mbox(5)               (February 19th, 2002)               mbox(5)

          mbox - Format for mail message storage.

          This document describes the format traditionally used by
          Unix hosts to store mail messages locally.  mbox files typi-
          cally reside in the system's mail spool, under various names
          in users' Mail directories, and under the name mbox in
          users' home directories.

          An mbox is a text file containing an arbitrary number of e-
          mail messages.  Each message consists of a postmark, fol-
          lowed by an e-mail message formatted according to RFC822,
          RFC2822. The file format is line-oriented. Lines are sepa-
          rated by line feed characters (ASCII 10).

          A postmark line consists of the four characters "From", fol-
          lowed by a space character, followed by the message's enve-
          lope sender address, followed by whitespace, and followed by
          a time stamp. This line is often called From_ line.

          The sender address is expected to be addr-spec as defined in
          RFC2822 3.4.1. The date is expected to be date-time as out-
          put by asctime(3).  For compatibility reasons with legacy
          software, two-digit years greater than or equal to 70 should
          be interpreted as the years 1970+, while two-digit years
          less than 70 should be interpreted as the years 2000-2069.
          Software reading files in this format should also be pre-
          pared to accept non-numeric timezone information such as
          "CET DST" for Central European Time, daylight saving time.


           >From example@example.com Fri Jun 23 02:56:55 2000

          In order to avoid misinterpretation of lines in message bod-
          ies which begin with the four characters "From", followed by
          a space character, the mail delivery agent must quote any
          occurrence of "From " at the start of a body line.

          There are two different quoting schemes, the first (MBOXO)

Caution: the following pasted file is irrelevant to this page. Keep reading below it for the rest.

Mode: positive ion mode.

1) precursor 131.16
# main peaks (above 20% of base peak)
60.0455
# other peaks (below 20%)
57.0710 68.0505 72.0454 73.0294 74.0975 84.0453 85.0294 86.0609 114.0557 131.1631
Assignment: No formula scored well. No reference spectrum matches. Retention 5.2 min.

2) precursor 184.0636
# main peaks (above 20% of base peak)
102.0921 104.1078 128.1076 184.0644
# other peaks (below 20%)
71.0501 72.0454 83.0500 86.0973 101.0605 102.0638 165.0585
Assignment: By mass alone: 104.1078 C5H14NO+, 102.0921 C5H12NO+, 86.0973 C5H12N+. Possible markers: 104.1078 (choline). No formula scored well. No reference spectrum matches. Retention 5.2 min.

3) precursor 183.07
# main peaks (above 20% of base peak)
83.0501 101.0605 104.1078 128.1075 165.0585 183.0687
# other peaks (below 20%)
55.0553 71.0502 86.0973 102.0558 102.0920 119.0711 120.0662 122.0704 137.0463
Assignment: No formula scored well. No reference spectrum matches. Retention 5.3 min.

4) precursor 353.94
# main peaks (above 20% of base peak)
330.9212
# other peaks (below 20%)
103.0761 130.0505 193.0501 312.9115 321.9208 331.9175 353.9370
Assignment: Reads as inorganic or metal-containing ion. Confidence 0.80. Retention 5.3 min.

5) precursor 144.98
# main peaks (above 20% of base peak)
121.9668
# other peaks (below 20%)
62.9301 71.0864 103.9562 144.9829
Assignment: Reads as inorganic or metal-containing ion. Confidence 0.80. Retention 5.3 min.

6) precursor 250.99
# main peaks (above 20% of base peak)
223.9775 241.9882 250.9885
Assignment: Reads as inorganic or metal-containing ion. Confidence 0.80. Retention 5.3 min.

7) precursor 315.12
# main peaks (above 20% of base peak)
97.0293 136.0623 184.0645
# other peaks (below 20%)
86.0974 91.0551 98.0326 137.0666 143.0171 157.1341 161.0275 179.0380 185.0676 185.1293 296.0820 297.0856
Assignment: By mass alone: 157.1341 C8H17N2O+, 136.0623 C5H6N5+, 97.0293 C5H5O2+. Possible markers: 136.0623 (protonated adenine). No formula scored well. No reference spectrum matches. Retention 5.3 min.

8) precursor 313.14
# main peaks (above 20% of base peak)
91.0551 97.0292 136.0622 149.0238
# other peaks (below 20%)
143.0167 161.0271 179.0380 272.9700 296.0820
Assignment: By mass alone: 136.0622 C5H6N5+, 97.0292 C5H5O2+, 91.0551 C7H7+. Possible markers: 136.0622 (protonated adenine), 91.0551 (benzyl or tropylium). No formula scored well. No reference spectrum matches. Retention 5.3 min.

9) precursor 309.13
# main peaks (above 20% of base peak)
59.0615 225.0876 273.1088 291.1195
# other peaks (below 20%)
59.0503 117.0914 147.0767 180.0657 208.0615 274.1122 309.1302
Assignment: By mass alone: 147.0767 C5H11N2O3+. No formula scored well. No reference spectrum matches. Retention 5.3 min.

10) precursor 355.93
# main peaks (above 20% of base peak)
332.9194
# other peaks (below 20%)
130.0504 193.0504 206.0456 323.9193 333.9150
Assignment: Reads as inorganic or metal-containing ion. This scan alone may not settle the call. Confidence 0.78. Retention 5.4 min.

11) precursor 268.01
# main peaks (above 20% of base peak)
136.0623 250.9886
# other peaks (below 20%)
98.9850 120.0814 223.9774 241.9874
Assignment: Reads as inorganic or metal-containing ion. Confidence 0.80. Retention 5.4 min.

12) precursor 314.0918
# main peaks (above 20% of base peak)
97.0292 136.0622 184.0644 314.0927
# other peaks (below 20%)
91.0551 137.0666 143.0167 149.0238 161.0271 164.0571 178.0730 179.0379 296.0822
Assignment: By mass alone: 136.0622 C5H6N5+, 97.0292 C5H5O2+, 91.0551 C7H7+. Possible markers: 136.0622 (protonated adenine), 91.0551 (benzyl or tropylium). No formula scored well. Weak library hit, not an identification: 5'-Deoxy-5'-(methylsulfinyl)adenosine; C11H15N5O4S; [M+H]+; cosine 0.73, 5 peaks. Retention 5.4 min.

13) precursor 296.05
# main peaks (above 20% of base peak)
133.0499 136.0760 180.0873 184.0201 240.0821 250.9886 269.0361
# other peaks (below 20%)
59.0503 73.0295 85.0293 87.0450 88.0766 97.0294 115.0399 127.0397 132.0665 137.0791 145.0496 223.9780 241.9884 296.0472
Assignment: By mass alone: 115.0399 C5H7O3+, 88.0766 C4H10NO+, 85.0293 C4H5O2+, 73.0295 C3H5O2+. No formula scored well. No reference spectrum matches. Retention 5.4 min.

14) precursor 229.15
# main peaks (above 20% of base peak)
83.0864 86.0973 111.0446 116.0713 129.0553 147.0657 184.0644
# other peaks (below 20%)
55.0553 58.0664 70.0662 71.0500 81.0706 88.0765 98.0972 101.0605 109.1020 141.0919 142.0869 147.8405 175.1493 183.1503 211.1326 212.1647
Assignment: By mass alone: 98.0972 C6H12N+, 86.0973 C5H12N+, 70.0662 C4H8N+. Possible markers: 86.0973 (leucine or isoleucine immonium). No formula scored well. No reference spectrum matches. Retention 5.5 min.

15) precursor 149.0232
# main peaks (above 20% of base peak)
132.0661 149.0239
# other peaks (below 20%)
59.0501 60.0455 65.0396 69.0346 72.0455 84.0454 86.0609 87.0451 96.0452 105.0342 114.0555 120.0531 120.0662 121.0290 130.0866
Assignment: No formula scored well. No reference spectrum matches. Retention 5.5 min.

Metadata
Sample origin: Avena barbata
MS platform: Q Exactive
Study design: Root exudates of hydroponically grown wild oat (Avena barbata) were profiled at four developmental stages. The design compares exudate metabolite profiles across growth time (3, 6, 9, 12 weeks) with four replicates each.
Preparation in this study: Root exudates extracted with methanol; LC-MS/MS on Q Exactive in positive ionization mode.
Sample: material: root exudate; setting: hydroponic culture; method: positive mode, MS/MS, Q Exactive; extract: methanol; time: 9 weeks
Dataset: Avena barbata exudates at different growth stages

only quotes plain "From " lines in the body by prepending a
          '>' to the line; the second (MBOXRD) also quotes already
          quoted "From " lines by prepending a '>' (i.e. ">From ",
          ">>From ", ...). The later has the advantage that lines like

           >From the command line you can use the '-p' option

          aren't dequoted wrongly as a MBOXRD-MDA would turn the line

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           >>From the command line you can use the '-p' option

          before storing it. Besides MBOXO and MBOXRD there is also
          MBOXCL which is MBOXO with a "Content-Length:"-field with
          the number of bytes in the message body; some MUAs (like
          neomutt(1)) do automatically transform MBOXO mailboxes into
          MBOXCL ones when ever they write them back as MBOXCL can be
          read by any MBOXO-MUA without any problems.

          If the modification-time (usually determined via stat(2)) of
          a nonempty mbox file is greater than the access-time the
          file has new mail. Many MUAs place a Status: header in each
          message to indicate which messages have already been read.

          Since mbox files are frequently accessed by multiple pro-
          grams in parallel, mbox files should generally not be
          accessed without locking.

          Three different locking mechanisms (and combinations
          thereof) are in general use:

          +o    fcntl(2) locking is mostly used on recent, POSIX-
               compliant systems. Use of this locking method is, in
               particular, advisable if mbox files are accessed
               through the Network File System (NFS), since it seems
               the only way to reliably invalidate NFS clients'

          +o    flock(2) locking is mostly used on BSD-based systems.

          If multiple methods are combined, implementors should make
          sure to use the non-blocking variants of the fcntl(2) and
          flock(2) system calls in order to avoid deadlocks.

          If multiple methods are combined, an mbox file must not be
          considered to have been successfully locked before all indi-
          vidual locks were obtained. When one of the individual lock-
          ing methods fails, an application should release all locks
          it acquired successfully, and restart the entire locking
          procedure from the beginning, after a suitable delay.

          The locking mechanism used on a particular system is a mat-
          ter of local policy, and should be consistently used by all
          applications installed on the system which access mbox
          files. Failure to do so may result in loss of e-mail data,
          and in corrupted mbox files.

               $LOGNAME's incoming mail folder.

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               user's archived mail messages, in his $HOME directory.

               A directory in user's $HOME directory which is commonly
               used to hold mbox format folders.

          neomutt(1), fcntl(2), flock(2), link(2), stat(2),
          asctime(3), maildir(5), mmdf(5), RFC822, RFC976, RFC2822

          Thomas Roessler <roessler@does-not-exist.org>, Urs Janssen

          The mbox format occurred in Version 6 AT&T Unix.
          A variant of this format was documented in RFC976.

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